“How Johnson became the model Labour candidate for the top job,” was The Independent on Sunday’s headline on coverage of the party’s most recent leadership dilemmas.

According to many commentators our great leader, health secretary Alan Johnson, has emerged as the leading candidate for the increasingly discussed albeit unavailable post.

In 2007 - when previously mooted as an alternative to Gordon Brown - Alan Johnson dismissed his chances as akin to “putting the Beagle on Mars - a nice idea but doomed to failure”, the paper recalled.

But in an interview with The Times on Saturday he declined to rule out a leadership bid - prompting a flurry of coverage in the next day’s papers.

“Everyone likes him, goes the logic,” wrote Sunday Times columnist Martin Ivens. “MPs are discussing the possibility of Mr Johnson taking over,” The Independent observed.

Former minister Kate Hoey told The Sunday Telegraph: “I think if there was one person who could do something to bring us all together it’s probably Alan Johnson.”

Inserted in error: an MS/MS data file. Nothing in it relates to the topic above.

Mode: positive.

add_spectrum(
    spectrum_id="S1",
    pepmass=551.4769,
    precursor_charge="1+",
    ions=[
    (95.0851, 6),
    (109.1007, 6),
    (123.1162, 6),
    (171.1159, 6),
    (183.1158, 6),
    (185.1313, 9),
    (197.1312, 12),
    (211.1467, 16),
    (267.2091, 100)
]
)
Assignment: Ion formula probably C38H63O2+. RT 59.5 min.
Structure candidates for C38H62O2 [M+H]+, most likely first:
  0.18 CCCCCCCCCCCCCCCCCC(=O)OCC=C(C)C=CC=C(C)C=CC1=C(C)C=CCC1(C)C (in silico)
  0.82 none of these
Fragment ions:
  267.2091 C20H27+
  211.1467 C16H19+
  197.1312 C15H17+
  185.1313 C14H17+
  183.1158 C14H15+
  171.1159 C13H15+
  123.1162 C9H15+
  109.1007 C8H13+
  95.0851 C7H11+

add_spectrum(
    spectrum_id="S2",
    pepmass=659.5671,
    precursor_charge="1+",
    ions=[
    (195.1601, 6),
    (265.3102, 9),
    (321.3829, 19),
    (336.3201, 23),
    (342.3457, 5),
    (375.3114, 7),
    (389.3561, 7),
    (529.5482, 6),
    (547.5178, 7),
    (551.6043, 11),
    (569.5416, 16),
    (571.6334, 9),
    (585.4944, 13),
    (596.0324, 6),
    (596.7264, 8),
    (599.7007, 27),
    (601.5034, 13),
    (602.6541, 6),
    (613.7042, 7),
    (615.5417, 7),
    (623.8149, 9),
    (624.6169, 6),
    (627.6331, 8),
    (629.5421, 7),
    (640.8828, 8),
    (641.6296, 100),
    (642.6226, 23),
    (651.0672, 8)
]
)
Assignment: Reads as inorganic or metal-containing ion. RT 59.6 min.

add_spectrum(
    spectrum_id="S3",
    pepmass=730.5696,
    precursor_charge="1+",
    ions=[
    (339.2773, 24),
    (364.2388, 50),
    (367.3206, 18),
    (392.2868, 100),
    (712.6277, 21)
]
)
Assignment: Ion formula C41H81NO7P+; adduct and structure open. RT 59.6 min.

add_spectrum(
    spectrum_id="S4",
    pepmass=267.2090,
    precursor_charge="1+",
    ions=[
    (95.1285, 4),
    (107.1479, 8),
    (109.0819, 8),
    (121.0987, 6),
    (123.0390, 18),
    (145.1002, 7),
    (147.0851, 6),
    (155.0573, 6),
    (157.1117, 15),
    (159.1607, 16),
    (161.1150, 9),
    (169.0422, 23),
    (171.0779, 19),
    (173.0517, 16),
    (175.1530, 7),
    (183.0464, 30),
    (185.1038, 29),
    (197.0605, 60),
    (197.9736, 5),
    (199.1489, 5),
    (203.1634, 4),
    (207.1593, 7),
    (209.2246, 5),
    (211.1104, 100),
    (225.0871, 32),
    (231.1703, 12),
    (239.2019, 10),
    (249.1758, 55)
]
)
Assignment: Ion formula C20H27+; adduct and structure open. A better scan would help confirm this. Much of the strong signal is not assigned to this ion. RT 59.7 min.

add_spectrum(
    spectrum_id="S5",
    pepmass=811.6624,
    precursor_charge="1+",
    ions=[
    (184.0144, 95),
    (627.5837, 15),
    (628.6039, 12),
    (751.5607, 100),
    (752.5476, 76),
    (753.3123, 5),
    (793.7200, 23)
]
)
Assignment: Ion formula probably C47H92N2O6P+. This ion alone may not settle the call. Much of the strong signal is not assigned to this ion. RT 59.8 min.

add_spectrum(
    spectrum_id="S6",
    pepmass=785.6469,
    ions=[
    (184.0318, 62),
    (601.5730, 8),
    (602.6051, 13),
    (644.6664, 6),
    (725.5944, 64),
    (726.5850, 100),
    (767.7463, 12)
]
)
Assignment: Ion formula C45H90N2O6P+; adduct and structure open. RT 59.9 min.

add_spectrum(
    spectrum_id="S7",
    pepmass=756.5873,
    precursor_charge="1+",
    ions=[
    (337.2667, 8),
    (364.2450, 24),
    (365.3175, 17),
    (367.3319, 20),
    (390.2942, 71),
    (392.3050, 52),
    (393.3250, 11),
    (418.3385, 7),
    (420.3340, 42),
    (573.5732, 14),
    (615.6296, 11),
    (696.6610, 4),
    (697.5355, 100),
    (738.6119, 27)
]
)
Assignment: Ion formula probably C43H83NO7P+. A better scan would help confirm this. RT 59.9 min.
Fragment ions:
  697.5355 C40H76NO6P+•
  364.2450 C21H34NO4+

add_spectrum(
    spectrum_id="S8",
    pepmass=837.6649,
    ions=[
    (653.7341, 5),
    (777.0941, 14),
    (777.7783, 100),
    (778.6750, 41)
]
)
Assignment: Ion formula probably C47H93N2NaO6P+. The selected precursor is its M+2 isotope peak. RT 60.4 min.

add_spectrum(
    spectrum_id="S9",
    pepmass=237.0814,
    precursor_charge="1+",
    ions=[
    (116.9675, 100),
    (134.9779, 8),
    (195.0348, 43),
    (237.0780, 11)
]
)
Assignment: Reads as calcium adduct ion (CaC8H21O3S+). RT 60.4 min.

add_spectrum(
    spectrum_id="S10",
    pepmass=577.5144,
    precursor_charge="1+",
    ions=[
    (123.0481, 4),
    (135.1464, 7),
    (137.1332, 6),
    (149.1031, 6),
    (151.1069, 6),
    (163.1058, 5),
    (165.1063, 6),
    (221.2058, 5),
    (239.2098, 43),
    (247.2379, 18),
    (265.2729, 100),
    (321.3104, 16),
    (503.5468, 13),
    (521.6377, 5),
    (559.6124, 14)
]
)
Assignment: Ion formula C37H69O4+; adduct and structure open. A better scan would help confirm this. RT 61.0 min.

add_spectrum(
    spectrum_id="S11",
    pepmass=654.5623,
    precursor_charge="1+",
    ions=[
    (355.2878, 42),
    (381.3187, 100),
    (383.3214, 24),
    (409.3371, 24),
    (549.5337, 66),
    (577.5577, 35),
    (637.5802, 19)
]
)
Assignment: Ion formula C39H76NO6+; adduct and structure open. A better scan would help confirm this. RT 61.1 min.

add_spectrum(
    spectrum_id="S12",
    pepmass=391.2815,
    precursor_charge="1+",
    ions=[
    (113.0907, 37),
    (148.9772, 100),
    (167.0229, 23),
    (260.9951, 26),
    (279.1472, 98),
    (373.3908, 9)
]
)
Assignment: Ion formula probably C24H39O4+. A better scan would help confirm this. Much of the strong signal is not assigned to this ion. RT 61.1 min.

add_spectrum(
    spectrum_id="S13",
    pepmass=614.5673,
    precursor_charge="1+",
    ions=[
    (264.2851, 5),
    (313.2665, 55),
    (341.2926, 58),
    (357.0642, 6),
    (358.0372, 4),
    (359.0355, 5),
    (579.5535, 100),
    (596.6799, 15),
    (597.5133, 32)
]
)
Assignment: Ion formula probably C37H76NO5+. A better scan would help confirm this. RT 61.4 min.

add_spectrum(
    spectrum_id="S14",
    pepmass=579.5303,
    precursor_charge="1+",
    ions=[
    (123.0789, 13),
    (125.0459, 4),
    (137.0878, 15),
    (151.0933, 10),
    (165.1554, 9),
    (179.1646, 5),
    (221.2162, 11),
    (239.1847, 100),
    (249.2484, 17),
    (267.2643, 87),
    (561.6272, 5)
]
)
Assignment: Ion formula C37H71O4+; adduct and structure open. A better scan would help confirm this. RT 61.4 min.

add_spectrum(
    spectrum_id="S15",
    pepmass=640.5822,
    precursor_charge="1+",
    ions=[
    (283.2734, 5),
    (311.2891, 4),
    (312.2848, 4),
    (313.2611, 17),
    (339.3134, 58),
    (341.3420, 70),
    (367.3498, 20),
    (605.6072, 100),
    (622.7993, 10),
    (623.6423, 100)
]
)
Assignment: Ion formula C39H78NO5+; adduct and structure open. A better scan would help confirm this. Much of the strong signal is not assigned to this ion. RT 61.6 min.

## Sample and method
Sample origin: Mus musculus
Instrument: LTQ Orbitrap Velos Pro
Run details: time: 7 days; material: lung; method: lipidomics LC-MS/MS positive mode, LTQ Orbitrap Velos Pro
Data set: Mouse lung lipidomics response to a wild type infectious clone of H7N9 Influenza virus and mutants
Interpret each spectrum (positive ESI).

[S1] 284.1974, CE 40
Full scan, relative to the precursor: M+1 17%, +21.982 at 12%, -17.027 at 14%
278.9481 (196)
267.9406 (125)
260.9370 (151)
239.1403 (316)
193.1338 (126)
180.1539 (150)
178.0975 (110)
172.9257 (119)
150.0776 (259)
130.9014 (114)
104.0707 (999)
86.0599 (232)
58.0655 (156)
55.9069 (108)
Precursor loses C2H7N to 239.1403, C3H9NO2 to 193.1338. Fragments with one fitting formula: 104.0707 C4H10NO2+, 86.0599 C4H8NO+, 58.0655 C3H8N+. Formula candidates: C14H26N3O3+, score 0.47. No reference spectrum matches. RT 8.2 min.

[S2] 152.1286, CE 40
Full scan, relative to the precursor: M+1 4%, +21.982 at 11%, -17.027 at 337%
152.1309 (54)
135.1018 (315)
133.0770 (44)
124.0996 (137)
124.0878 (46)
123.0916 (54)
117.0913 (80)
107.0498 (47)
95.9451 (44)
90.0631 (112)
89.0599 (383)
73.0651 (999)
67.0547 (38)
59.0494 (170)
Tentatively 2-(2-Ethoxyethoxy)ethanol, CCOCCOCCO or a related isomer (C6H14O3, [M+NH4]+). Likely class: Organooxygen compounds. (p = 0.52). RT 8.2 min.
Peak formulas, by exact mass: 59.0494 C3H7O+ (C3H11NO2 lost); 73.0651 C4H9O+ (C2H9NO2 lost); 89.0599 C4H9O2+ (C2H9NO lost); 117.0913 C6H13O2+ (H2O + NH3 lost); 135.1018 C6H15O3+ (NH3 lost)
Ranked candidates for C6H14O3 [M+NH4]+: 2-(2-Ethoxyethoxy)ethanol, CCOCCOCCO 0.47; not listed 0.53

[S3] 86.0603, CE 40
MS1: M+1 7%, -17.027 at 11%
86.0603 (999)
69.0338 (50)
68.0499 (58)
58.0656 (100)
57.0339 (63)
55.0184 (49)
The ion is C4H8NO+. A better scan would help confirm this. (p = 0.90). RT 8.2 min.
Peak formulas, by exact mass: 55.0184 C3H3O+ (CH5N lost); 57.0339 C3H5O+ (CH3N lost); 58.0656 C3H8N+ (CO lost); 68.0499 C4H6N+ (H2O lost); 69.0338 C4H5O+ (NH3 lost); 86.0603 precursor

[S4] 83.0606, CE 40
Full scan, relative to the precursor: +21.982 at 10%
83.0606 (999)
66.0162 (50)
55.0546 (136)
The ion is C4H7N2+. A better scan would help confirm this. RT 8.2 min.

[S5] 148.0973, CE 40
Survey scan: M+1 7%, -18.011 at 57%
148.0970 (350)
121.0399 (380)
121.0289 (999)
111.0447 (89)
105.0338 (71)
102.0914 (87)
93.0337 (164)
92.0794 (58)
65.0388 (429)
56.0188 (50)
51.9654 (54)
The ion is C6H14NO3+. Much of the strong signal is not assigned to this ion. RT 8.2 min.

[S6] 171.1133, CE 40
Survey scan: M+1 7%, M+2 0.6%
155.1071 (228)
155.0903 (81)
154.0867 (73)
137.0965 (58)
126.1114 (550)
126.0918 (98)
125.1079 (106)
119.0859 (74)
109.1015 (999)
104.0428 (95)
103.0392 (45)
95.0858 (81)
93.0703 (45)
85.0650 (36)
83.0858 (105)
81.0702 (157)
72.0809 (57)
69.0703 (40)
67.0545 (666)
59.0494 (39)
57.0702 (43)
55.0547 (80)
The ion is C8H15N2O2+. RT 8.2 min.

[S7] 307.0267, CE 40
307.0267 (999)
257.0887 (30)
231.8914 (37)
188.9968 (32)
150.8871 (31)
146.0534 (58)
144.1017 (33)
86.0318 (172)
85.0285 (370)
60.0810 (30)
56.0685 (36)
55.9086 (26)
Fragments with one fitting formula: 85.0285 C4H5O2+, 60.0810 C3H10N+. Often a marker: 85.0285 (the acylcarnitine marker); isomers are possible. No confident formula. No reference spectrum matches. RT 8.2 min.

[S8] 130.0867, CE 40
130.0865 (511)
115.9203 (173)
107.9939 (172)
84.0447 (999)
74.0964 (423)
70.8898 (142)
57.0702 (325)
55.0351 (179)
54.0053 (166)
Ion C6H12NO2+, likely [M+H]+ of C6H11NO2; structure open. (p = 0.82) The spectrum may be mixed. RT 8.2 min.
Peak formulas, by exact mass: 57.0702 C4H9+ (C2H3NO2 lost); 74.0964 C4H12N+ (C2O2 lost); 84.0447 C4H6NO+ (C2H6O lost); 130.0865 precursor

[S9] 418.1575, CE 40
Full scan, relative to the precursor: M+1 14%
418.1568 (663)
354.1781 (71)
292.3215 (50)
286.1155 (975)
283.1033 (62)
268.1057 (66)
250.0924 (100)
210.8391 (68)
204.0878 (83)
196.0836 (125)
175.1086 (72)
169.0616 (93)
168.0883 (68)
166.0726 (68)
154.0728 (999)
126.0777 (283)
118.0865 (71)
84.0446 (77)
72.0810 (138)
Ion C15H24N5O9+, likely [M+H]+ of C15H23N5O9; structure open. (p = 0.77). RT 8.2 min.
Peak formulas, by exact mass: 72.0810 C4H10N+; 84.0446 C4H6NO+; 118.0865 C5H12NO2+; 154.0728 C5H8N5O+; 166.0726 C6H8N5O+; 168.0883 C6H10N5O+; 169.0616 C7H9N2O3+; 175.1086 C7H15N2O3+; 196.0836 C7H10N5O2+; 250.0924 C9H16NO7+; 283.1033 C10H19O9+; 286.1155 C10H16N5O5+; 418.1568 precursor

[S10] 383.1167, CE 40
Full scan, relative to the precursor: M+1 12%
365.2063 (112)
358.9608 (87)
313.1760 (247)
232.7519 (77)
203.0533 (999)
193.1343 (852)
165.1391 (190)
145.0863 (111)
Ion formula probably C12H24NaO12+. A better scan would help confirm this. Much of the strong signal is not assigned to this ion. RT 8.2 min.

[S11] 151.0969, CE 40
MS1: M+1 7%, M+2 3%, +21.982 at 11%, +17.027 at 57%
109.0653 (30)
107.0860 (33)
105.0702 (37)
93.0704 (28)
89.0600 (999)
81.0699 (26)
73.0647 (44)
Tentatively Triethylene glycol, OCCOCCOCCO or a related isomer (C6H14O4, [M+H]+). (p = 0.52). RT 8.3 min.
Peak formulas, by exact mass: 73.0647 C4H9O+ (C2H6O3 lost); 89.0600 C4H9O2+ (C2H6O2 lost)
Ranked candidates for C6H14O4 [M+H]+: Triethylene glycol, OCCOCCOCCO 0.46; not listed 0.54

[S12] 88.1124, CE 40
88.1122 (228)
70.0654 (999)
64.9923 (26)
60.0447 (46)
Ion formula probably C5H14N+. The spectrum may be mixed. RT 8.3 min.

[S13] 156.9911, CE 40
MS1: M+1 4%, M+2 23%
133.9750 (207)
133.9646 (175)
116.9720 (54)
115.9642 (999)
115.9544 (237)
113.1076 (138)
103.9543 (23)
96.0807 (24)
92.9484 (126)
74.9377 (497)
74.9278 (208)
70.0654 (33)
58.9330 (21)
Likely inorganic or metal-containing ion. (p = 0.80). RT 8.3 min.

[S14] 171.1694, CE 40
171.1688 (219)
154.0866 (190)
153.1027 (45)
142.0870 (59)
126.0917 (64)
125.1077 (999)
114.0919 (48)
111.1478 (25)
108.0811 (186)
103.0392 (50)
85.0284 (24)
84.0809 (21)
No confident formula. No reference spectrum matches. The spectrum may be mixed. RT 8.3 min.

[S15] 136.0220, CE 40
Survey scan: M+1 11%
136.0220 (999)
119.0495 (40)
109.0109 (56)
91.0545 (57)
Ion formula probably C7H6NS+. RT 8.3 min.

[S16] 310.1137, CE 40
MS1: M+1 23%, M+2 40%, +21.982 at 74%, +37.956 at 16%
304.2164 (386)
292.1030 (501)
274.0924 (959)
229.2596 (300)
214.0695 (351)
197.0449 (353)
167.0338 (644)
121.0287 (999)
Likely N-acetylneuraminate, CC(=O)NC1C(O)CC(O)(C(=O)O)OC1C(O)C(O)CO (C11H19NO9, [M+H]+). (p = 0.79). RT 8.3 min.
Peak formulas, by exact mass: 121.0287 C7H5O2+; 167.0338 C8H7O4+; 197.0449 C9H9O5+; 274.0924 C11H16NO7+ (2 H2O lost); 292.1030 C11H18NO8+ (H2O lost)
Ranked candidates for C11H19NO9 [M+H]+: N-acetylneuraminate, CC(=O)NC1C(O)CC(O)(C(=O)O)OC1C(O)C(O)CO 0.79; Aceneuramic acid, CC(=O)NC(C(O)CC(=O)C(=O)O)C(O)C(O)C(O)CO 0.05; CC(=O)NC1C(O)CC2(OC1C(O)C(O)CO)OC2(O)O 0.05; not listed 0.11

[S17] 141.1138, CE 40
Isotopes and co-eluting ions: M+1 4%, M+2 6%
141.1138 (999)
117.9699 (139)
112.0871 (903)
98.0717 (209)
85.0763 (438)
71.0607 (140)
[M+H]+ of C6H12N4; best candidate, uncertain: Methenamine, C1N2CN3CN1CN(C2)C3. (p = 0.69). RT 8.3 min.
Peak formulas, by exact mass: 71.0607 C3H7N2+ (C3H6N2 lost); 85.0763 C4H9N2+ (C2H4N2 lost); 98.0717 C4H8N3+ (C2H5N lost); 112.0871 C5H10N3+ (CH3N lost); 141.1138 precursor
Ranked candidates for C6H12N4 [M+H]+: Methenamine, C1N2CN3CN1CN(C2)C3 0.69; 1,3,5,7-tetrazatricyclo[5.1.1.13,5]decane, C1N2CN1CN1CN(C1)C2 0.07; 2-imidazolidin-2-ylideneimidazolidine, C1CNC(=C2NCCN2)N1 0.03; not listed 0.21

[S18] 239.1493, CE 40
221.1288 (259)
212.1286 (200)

An “exclusive” in the Sunday Express, rather more radically, declared Mr Johnson was “being lined up to act as emergency prime minister amid growing concerns among Labour MPs about Gordon Brown’s state of mind”.

A calming of nerves over swine flu, meanwhile, has not only given the papers more space for speculation about the Labour leadership, but allowed the health secretary to put himself in a good light as he makes statesmanlike appearances on television.

He told Andrew Marr’s Sunday morning BBC One show: “The message is, have a good bank holiday weekend - relax, keep calm and carry on.”

Responding to the following, inevitable questions about the prime minister’s job, Mr Johnson insisted he did not aspire to be leader.

But pushed on whether he would stand - in what Monday’s Sun interpreted as a “bombshell” - he conceded: “I’m not saying there are no circumstances.”